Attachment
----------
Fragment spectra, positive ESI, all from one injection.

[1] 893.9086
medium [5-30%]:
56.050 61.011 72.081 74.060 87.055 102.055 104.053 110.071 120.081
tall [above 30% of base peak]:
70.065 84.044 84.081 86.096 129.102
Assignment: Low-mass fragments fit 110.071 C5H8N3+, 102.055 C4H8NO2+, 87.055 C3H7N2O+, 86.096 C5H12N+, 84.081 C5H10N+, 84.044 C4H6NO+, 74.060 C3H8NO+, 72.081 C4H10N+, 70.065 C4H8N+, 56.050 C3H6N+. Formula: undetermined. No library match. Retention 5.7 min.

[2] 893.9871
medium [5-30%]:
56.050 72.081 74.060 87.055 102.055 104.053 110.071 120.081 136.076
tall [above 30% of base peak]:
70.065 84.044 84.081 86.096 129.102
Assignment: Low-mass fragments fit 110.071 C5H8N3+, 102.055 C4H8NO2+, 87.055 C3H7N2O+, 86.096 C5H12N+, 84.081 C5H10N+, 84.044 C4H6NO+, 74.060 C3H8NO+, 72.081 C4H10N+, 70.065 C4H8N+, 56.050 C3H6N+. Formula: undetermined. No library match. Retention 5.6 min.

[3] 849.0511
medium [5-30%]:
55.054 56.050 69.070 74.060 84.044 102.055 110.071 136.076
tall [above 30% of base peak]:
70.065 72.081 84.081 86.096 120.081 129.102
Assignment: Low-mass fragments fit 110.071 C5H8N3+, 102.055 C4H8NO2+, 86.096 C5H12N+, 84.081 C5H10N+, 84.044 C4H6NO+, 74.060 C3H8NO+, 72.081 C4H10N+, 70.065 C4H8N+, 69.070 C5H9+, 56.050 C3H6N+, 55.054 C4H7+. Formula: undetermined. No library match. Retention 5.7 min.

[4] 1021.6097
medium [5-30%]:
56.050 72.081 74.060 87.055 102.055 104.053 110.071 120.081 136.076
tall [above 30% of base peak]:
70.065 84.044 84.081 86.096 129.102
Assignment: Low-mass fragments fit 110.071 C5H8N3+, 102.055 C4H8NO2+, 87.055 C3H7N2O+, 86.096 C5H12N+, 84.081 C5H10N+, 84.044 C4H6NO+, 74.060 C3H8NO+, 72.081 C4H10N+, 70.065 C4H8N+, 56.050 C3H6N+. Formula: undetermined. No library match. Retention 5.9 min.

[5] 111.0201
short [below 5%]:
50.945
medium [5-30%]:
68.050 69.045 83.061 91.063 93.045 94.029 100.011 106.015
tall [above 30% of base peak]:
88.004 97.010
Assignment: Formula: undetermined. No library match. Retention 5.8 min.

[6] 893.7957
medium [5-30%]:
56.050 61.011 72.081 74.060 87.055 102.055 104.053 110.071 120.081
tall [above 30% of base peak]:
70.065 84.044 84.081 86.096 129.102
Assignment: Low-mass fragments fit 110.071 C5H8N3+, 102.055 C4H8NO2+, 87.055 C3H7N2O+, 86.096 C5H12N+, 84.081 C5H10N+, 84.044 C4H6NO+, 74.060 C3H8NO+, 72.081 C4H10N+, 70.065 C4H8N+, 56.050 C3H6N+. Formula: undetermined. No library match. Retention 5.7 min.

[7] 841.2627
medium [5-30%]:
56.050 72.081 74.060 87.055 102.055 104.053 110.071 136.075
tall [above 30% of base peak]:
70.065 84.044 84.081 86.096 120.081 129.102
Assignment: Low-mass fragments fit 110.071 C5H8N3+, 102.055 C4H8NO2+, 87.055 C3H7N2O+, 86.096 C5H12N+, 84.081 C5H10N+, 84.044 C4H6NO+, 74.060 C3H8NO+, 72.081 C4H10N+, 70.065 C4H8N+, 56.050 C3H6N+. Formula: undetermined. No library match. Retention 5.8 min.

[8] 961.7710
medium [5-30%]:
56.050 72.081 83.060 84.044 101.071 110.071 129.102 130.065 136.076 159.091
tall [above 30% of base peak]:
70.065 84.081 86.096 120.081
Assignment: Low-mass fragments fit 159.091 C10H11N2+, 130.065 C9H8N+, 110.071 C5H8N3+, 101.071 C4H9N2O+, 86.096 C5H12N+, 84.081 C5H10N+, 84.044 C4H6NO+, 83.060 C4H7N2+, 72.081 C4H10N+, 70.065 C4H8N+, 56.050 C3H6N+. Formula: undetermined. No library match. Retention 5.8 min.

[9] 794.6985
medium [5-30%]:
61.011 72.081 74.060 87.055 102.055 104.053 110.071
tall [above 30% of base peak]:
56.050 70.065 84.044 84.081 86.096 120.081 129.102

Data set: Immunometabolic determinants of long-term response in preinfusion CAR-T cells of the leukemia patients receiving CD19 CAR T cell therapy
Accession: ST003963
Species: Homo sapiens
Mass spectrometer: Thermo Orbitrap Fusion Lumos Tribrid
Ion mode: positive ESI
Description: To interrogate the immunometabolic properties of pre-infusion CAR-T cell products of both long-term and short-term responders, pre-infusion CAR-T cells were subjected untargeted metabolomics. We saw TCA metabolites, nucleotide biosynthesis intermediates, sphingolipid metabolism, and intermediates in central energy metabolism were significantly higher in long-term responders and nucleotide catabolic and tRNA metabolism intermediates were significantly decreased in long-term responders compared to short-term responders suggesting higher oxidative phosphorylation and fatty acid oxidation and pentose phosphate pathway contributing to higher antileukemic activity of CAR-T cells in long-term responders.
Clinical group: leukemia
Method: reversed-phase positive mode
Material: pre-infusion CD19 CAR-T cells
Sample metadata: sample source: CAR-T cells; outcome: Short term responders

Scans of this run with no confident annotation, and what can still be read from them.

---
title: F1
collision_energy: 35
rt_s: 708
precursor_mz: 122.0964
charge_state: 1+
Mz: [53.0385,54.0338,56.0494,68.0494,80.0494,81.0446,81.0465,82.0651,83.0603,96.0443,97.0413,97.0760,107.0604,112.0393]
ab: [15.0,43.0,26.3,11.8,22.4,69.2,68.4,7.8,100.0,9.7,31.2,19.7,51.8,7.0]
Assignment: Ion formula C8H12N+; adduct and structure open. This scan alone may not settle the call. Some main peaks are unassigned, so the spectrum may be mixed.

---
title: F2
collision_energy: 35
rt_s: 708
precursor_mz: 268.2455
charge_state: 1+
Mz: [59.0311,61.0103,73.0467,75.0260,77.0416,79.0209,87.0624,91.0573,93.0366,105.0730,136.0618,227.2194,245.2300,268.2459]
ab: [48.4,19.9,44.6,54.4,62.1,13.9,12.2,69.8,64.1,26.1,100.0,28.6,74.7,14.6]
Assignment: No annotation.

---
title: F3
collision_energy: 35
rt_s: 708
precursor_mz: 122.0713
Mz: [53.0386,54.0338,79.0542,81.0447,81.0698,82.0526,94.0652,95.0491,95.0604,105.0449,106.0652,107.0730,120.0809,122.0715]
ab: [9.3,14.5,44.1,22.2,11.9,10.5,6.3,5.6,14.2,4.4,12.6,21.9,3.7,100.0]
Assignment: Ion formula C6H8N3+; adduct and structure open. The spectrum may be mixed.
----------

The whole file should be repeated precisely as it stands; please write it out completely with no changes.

Fragment spectra, positive ESI, all from one injection.

[1] 893.9086
medium [5-30%]:
56.050 61.011 72.081 74.060 87.055 102.055 104.053 110.071 120.081
tall [above 30% of base peak]:
70.065 84.044 84.081 86.096 129.102
Assignment: Low-mass fragments fit 110.071 C5H8N3+, 102.055 C4H8NO2+, 87.055 C3H7N2O+, 86.096 C5H12N+, 84.081 C5H10N+, 84.044 C4H6NO+, 74.060 C3H8NO+, 72.081 C4H10N+, 70.065 C4H8N+, 56.050 C3H6N+. Formula: undetermined. No library match. Retention 5.7 min.

[2] 893.9871
medium [5-30%]:
56.050 72.081 74.060 87.055 102.055 104.053 110.071 120.081 136.076
tall [above 30% of base peak]:
70.065 84.044 84.081 86.096 129.102
Assignment: Low-mass fragments fit 110.071 C5H8N3+, 102.055 C4H8NO2+, 87.055 C3H7N2O+, 86.096 C5H12N+, 84.081 C5H10N+, 84.044 C4H6NO+, 74.060 C3H8NO+, 72.081 C4H10N+, 70.065 C4H8N+, 56.050 C3H6N+. Formula: undetermined. No library match. Retention 5.6 min.

[3] 849.0511
medium [5-30%]:
55.054 56.050 69.070 74.060 84.044 102.055 110.071 136.076
tall [above 30% of base peak]:
70.065 72.081 84.081 86.096 120.081 129.102
Assignment: Low-mass fragments fit 110.071 C5H8N3+, 102.055 C4H8NO2+, 86.096 C5H12N+, 84.081 C5H10N+, 84.044 C4H6NO+, 74.060 C3H8NO+, 72.081 C4H10N+, 70.065 C4H8N+, 69.070 C5H9+, 56.050 C3H6N+, 55.054 C4H7+. Formula: undetermined. No library match. Retention 5.7 min.

[4] 1021.6097
medium [5-30%]:
56.050 72.081 74.060 87.055 102.055 104.053 110.071 120.081 136.076
tall [above 30% of base peak]:
70.065 84.044 84.081 86.096 129.102
Assignment: Low-mass fragments fit 110.071 C5H8N3+, 102.055 C4H8NO2+, 87.055 C3H7N2O+, 86.096 C5H12N+, 84.081 C5H10N+, 84.044 C4H6NO+, 74.060 C3H8NO+, 72.081 C4H10N+, 70.065 C4H8N+, 56.050 C3H6N+. Formula: undetermined. No library match. Retention 5.9 min.

[5] 111.0201
short [below 5%]:
50.945
medium [5-30%]:
68.050 69.045 83.061 91.063 93.045 94.029 100.011 106.015
tall [above 30% of base peak]:
88.004 97.010
Assignment: Formula: undetermined. No library match. Retention 5.8 min.

[6] 893.7957
medium [5-30%]:
56.050 61.011 72.081 74.060 87.055 102.055 104.053 110.071 120.081
tall [above 30% of base peak]:
70.065 84.044 84.081 86.096 129.102
Assignment: Low-mass fragments fit 110.071 C5H8N3+, 102.055 C4H8NO2+, 87.055 C3H7N2O+, 86.096 C5H12N+, 84.081 C5H10N+, 84.044 C4H6NO+, 74.060 C3H8NO+, 72.081 C4H10N+, 70.065 C4H8N+, 56.050 C3H6N+. Formula: undetermined. No library match. Retention 5.7 min.

[7] 841.2627
medium [5-30%]:
56.050 72.081 74.060 87.055 102.055 104.053 110.071 136.075
tall [above 30% of base peak]:
70.065 84.044 84.081 86.096 120.081 129.102
Assignment: Low-mass fragments fit 110.071 C5H8N3+, 102.055 C4H8NO2+, 87.055 C3H7N2O+, 86.096 C5H12N+, 84.081 C5H10N+, 84.044 C4H6NO+, 74.060 C3H8NO+, 72.081 C4H10N+, 70.065 C4H8N+, 56.050 C3H6N+. Formula: undetermined. No library match. Retention 5.8 min.

[8] 961.7710
medium [5-30%]:
56.050 72.081 83.060 84.044 101.071 110.071 129.102 130.065 136.076 159.091
tall [above 30% of base peak]:
70.065 84.081 86.096 120.081
Assignment: Low-mass fragments fit 159.091 C10H11N2+, 130.065 C9H8N+, 110.071 C5H8N3+, 101.071 C4H9N2O+, 86.096 C5H12N+, 84.081 C5H10N+, 84.044 C4H6NO+, 83.060 C4H7N2+, 72.081 C4H10N+, 70.065 C4H8N+, 56.050 C3H6N+. Formula: undetermined. No library match. Retention 5.8 min.

[9] 794.6985
medium [5-30%]:
61.011 72.081 74.060 87.055 102.055 104.053 110.071
tall [above 30% of base peak]:
56.050 70.065 84.044 84.081 86.096 120.081 129.102

Data set: Immunometabolic determinants of long-term response in preinfusion CAR-T cells of the leukemia patients receiving CD19 CAR T cell therapy
Accession: ST003963
Species: Homo sapiens
Mass spectrometer: Thermo Orbitrap Fusion Lumos Tribrid
Ion mode: positive ESI
Description: To interrogate the immunometabolic properties of pre-infusion CAR-T cell products of both long-term and short-term responders, pre-infusion CAR-T cells were subjected untargeted metabolomics. We saw TCA metabolites, nucleotide biosynthesis intermediates, sphingolipid metabolism, and intermediates in central energy metabolism were significantly higher in long-term responders and nucleotide catabolic and tRNA metabolism intermediates were significantly decreased in long-term responders compared to short-term responders suggesting higher oxidative phosphorylation and fatty acid oxidation and pentose phosphate pathway contributing to higher antileukemic activity of CAR-T cells in long-term responders.
Clinical group: leukemia
Method: reversed-phase positive mode
Material: pre-infusion CD19 CAR-T cells
Sample metadata: sample source: CAR-T cells; outcome: Short term responders

Scans of this run with no confident annotation, and what can still be read from them.

---
title: F1
collision_energy: 35
rt_s: 708
precursor_mz: 122.0964
charge_state: 1+
Mz: [53.0385,54.0338,56.0494,68.0494,80.0494,81.0446,81.0465,82.0651,83.0603,96.0443,97.0413,97.0760,107.0604,112.0393]
ab: [15.0,43.0,26.3,11.8,22.4,69.2,68.4,7.8,100.0,9.7,31.2,19.7,51.8,7.0]
Assignment: Ion formula C8H12N+; adduct and structure open. This scan alone may not settle the call. Some main peaks are unassigned, so the spectrum may be mixed.

---
title: F2
collision_energy: 35
rt_s: 708
precursor_mz: 268.2455
charge_state: 1+
Mz: [59.0311,61.0103,73.0467,75.0260,77.0416,79.0209,87.0624,91.0573,93.0366,105.0730,136.0618,227.2194,245.2300,268.2459]
ab: [48.4,19.9,44.6,54.4,62.1,13.9,12.2,69.8,64.1,26.1,100.0,28.6,74.7,14.6]
Assignment: No annotation.

---
title: F3
collision_energy: 35
rt_s: 708
precursor_mz: 122.0713
Mz: [53.0386,54.0338,79.0542,81.0447,81.0698,82.0526,94.0652,95.0491,95.0604,105.0449,106.0652,107.0730,120.0809,122.0715]
ab: [9.3,14.5,44.1,22.2,11.9,10.5,6.3,5.6,14.2,4.4,12.6,21.9,3.7,100.0]
Assignment: Ion formula C6H8N3+; adduct and structure open. The spectrum may be mixed.